4 stops in Ashdod
For some, the smell of the first rain evokes detailed fantasies of down comforters and melancholy loves; others dream of seafood stews eaten by a gray, rolling sea. But our thoughts turned to Ashdod. We have a fondness for this dreary port city – still devoid of charm or glory despite a recent construction boom – and especially for the excellent workers’ restaurants there.
Ashdod is the place to find some of the best simple restaurants to serve up Jewish North-African cuisine. So when the first rains come, we think hungrily of the Maghreb, and those heavy dishes in wonderful hues of paprika and oil that we couldn’t find during the hot summer days; of asida – a thick semolina porridge mixed with a hot sauce of chuma pepper, herring and egg; of grilled organ meats; of Mediterranean celebrations with fig arak; salted buri fish eggs from Marseilles; and spicy sausages. The best time to visit Ashdod is Friday morning, when the selection at the small workers’ restaurants is largest, and the regular customers are there to cheerfully welcome the Sabbath.
In the car lot next to the garage (which could also be called a museum) hides a miniature aerodynamic model of a black Lamborghini, which has doors that open upward like those of the Batmobile. There are also fancy 1930s-style convertibles just waiting for flappers in long scarves to lean an elegant hand out the window while clutching a slim cigarette holder; cars from the 1950s waiting for a teen with slicked-back hair to take them to the nearest diner; professional race cars and other models that were reconstructed or built on the spot.
Fifty years of automotive romance have produced this unusual place, which is at once a garage, a workshop for restoring and fixing up old cars, and a show lot, and also has a small cafe for visitors. Rafi Gershkowich, who studied mechanical engineering in St. Petersburg and still speaks Hebrew with a heavy Russian accent 20 years after coming to this country, is the man behind this amusing place, which boasts an awe-inspiring collection of miniature cars and sculptures of devoted car collectors, and is guaranteed to put a smile on the face of just about anyone, big or small.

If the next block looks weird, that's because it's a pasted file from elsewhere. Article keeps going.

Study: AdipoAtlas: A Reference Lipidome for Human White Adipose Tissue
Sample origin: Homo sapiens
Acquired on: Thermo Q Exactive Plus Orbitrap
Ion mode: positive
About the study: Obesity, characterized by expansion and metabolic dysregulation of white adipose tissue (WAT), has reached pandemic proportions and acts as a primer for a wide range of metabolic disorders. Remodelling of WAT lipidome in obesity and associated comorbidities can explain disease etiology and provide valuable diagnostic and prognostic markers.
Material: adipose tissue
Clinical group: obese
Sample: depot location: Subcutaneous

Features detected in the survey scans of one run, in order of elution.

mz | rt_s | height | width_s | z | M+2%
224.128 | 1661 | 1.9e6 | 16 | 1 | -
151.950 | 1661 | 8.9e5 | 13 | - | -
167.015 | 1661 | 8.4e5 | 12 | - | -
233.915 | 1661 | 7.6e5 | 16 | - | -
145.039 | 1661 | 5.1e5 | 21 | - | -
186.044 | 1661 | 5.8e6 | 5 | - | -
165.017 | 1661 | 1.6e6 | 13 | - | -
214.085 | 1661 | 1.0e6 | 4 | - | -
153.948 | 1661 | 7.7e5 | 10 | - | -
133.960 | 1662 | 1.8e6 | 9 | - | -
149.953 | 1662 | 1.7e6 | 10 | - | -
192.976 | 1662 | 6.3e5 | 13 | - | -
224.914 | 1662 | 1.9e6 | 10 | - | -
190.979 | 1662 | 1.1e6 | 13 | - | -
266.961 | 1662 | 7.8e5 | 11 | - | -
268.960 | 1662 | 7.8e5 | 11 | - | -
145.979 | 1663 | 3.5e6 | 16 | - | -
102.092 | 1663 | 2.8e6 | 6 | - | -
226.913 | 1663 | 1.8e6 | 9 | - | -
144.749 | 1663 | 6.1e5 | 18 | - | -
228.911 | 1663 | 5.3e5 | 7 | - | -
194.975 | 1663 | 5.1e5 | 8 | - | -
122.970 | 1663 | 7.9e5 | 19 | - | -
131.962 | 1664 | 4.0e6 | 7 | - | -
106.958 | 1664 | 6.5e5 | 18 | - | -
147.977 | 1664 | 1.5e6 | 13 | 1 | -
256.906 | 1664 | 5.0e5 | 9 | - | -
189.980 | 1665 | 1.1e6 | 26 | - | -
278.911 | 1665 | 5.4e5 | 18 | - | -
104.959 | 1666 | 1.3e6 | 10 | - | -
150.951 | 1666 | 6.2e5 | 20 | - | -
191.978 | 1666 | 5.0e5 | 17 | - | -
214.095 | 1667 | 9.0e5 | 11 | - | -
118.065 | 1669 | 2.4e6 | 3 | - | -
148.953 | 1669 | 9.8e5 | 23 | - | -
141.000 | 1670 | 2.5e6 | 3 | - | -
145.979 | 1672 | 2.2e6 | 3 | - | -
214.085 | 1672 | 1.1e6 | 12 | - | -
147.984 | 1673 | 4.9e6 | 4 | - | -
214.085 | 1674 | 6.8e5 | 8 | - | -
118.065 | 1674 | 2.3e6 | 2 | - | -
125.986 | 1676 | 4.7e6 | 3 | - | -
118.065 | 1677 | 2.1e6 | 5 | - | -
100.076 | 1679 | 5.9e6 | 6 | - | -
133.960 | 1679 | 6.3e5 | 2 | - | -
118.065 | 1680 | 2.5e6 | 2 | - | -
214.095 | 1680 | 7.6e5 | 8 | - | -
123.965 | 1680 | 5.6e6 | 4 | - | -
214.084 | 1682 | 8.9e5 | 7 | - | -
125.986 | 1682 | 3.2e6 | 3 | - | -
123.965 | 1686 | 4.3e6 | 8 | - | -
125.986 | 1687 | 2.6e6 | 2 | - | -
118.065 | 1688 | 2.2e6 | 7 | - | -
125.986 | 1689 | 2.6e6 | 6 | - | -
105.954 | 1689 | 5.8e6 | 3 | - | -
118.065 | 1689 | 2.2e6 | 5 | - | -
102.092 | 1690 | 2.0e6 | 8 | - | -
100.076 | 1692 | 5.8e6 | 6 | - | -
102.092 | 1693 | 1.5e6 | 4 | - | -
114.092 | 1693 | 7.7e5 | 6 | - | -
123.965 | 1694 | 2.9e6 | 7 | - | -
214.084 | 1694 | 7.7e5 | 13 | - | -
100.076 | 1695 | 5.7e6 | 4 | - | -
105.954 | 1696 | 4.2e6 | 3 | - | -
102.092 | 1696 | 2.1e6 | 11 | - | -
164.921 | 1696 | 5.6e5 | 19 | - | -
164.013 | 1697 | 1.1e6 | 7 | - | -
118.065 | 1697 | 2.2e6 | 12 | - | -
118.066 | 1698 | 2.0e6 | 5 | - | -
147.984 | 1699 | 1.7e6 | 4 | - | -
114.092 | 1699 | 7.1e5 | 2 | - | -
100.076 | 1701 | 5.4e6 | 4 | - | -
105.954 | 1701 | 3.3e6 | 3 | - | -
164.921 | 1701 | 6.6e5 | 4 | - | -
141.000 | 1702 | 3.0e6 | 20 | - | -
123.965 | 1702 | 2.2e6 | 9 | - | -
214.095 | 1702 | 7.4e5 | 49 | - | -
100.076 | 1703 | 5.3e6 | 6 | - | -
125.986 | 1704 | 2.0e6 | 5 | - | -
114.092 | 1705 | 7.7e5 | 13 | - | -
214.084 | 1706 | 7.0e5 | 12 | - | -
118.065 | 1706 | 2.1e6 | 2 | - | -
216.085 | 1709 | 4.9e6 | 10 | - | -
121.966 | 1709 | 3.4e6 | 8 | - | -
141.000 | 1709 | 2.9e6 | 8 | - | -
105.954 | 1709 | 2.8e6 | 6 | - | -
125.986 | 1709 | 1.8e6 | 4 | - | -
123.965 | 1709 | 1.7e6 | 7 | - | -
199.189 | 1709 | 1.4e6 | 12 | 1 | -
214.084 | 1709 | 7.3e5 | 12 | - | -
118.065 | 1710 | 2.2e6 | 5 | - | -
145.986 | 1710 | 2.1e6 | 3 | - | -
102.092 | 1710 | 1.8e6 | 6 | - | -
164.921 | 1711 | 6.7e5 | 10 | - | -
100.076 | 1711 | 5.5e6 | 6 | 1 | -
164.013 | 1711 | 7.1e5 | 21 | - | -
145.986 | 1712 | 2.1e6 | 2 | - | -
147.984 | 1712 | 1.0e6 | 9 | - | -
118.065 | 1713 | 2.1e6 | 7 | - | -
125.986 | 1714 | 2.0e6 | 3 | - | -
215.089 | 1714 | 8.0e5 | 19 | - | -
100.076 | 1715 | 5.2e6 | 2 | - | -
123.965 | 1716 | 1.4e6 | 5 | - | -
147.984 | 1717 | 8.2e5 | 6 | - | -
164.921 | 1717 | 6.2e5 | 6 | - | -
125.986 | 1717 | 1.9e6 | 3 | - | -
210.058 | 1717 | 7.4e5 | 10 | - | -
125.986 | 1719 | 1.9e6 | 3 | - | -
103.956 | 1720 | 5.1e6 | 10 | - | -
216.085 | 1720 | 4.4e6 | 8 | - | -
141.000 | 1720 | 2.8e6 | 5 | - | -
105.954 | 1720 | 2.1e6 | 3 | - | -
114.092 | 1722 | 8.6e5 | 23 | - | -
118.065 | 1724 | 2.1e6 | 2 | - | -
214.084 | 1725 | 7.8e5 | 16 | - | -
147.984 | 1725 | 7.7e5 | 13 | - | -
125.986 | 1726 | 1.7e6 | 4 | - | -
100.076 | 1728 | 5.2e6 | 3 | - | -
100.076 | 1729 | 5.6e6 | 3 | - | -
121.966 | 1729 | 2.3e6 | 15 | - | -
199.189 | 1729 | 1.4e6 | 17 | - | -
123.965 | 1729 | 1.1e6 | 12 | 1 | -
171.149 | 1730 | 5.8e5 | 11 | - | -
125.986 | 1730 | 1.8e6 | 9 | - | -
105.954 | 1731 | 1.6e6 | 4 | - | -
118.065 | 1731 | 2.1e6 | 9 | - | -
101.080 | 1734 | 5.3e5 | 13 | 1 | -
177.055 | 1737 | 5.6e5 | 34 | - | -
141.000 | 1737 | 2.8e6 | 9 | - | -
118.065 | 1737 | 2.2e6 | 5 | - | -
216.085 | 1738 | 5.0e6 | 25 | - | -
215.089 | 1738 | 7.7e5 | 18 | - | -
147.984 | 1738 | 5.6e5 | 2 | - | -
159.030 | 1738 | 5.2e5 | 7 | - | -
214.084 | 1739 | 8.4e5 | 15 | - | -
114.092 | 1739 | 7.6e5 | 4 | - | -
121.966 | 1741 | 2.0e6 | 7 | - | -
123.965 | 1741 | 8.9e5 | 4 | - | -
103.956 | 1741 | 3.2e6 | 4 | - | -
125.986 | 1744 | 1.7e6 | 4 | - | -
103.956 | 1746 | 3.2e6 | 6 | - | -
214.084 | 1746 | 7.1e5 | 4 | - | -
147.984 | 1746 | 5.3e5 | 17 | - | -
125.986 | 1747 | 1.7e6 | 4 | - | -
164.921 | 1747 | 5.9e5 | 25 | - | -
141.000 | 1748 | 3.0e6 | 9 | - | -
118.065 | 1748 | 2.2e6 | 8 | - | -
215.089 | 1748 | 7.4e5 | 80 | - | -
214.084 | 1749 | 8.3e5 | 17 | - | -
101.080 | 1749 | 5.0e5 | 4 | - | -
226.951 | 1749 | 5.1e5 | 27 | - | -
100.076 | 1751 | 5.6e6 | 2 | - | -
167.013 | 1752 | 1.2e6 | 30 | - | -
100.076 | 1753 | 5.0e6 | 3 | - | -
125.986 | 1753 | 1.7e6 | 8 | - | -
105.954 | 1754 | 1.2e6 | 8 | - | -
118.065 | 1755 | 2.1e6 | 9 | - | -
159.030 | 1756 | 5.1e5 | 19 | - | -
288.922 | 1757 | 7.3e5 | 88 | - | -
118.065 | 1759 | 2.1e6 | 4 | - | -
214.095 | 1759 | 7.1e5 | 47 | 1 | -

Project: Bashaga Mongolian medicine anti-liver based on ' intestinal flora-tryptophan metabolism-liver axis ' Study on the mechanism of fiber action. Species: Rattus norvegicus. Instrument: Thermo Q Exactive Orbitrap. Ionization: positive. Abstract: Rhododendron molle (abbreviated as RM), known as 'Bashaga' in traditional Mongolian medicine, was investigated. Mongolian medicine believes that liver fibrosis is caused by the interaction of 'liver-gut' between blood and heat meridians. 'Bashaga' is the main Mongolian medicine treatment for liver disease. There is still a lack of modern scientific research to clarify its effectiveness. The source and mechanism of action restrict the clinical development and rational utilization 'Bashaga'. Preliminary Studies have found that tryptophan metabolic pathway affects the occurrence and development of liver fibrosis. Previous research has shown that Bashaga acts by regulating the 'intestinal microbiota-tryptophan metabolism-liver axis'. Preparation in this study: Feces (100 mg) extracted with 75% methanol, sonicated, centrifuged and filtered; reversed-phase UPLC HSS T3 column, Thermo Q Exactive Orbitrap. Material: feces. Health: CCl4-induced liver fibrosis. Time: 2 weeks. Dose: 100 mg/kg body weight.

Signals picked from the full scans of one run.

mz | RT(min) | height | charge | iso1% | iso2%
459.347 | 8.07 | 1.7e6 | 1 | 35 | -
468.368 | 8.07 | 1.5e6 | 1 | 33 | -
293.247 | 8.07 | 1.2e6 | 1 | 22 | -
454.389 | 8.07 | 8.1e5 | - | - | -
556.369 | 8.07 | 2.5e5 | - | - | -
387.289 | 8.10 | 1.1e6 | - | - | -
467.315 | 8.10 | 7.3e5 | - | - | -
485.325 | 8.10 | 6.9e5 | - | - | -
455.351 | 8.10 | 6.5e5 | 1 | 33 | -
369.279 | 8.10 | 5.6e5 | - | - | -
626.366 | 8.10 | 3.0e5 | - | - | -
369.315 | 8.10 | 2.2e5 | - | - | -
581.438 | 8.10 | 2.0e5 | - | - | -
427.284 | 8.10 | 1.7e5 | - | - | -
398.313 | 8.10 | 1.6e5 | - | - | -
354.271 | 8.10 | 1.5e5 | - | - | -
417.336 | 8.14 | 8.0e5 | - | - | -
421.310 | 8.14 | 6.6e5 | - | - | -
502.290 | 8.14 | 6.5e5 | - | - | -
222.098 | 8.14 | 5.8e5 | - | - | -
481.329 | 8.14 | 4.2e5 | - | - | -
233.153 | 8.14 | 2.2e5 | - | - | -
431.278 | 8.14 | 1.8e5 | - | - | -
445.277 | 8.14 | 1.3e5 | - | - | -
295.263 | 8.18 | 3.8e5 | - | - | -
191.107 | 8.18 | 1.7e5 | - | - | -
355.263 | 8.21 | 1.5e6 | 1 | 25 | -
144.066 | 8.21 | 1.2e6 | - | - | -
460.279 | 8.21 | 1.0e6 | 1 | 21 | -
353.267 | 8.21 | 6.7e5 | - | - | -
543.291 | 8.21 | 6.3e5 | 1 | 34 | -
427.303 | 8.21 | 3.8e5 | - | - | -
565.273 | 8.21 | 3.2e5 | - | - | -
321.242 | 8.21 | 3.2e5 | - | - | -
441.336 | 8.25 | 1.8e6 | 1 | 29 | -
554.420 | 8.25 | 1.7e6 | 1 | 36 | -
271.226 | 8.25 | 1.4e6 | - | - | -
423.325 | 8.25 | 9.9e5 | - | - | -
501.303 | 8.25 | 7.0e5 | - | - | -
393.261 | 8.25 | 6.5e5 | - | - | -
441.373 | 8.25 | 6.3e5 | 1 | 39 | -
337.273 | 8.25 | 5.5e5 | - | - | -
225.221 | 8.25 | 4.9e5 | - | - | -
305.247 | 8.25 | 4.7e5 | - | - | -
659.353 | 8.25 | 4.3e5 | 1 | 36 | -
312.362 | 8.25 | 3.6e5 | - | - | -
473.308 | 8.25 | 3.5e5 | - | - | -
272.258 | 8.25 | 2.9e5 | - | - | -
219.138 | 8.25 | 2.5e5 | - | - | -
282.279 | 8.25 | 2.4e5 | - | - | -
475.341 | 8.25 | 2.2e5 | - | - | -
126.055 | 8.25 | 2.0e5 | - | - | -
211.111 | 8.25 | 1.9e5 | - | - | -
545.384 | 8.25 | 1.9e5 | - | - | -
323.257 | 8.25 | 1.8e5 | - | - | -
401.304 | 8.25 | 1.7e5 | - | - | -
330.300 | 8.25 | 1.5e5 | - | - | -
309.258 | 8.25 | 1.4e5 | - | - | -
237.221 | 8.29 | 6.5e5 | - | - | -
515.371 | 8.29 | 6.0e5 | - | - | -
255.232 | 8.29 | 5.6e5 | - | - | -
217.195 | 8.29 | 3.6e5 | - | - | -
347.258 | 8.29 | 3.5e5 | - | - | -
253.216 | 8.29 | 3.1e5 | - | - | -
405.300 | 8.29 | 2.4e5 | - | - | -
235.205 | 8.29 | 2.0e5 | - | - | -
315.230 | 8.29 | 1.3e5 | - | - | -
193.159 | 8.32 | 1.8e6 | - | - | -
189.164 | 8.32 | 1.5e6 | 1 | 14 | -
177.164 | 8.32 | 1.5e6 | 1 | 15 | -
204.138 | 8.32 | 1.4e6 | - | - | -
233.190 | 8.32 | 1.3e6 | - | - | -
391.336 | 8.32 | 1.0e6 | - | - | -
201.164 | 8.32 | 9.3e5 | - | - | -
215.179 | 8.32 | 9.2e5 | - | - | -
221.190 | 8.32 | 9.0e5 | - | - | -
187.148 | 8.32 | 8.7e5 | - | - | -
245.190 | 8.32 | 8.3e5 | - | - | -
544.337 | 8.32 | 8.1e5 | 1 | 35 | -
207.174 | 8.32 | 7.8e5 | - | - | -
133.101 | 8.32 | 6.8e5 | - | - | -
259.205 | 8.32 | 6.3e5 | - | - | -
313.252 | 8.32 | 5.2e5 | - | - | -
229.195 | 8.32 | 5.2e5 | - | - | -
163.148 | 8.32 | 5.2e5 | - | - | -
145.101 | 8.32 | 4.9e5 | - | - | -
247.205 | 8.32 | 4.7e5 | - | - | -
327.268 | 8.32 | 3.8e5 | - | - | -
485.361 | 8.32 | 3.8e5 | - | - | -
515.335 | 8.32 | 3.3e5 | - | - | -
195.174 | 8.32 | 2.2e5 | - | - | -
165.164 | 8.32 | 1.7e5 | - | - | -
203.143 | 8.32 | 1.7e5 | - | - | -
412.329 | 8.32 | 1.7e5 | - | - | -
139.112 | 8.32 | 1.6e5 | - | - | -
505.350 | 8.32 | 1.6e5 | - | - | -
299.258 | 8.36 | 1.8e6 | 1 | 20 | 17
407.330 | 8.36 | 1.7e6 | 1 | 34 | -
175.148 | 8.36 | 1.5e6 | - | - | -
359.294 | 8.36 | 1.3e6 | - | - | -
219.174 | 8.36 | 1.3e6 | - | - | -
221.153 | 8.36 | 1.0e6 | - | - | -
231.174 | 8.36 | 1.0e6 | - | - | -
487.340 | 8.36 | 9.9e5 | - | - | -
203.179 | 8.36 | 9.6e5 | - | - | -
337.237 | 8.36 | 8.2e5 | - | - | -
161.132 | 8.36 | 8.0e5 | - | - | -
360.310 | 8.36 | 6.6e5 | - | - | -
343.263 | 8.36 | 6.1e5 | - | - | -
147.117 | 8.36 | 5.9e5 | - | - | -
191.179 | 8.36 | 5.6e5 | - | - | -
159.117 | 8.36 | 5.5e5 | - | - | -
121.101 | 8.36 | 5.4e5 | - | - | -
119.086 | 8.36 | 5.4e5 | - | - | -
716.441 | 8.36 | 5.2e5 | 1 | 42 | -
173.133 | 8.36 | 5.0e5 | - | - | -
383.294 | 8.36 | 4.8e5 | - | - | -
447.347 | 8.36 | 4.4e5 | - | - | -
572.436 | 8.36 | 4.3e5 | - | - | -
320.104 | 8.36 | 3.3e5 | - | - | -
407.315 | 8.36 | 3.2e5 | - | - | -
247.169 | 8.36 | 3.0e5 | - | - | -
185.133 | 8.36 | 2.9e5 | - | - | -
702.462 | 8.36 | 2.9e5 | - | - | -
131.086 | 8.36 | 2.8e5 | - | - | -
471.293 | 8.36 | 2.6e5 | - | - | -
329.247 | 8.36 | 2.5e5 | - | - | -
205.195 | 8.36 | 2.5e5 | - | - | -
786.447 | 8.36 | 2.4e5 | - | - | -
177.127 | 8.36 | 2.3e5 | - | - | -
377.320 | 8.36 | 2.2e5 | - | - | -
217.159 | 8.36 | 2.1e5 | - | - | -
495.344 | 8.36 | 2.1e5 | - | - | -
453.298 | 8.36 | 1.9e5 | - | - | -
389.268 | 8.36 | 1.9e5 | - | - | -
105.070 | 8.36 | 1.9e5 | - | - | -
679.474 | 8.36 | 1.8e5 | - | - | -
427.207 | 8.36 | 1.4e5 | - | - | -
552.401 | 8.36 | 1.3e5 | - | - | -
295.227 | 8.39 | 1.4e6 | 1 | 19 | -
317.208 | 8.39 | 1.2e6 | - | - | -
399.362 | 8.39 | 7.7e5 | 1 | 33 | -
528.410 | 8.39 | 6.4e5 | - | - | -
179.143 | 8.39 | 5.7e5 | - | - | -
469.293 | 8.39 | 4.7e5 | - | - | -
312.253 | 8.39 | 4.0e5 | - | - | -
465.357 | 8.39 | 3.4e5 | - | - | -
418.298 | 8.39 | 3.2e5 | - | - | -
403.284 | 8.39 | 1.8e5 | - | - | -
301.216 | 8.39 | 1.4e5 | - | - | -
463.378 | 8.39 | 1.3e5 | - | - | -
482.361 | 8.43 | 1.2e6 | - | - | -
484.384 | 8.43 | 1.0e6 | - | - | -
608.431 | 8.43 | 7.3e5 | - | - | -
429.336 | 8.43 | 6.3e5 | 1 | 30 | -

Ralex Autoservice and Car Museum, B’nai B’rith Boulevard (by the gas station at the entrance to Ashdod), 08-8522470; www.ralex.co.il
Every so often we find ourselves pondering why it is that alcohol consumed in the afternoon paints the world in different colors than alcohol sipped at night. Maybe it’s that by evening, the stomach, having been lined during the day with layers of food and fat, delays the punch of the alcohol a bit, so that it sneaks up on you and goes to your head more gradually. Whatever the case, there’s nothing like pastis, a drink made from aniseed, to produce a pleasant afternoon buzz.
Edmund and Lucien, two Ashdod residents originally from France, sit in Amram’s little place all day long, with a bottle of pastis on the table and a growing pile of nibbled artichoke leaves between them, enjoying spicy Moroccan dishes whose sauces are finished off with thick slices of fresh challah. “Bring them the brain,” stout Amram calls to Valentina, the Russian waitress, as soon as he spies satisfied customers, and the customers are indeed grateful.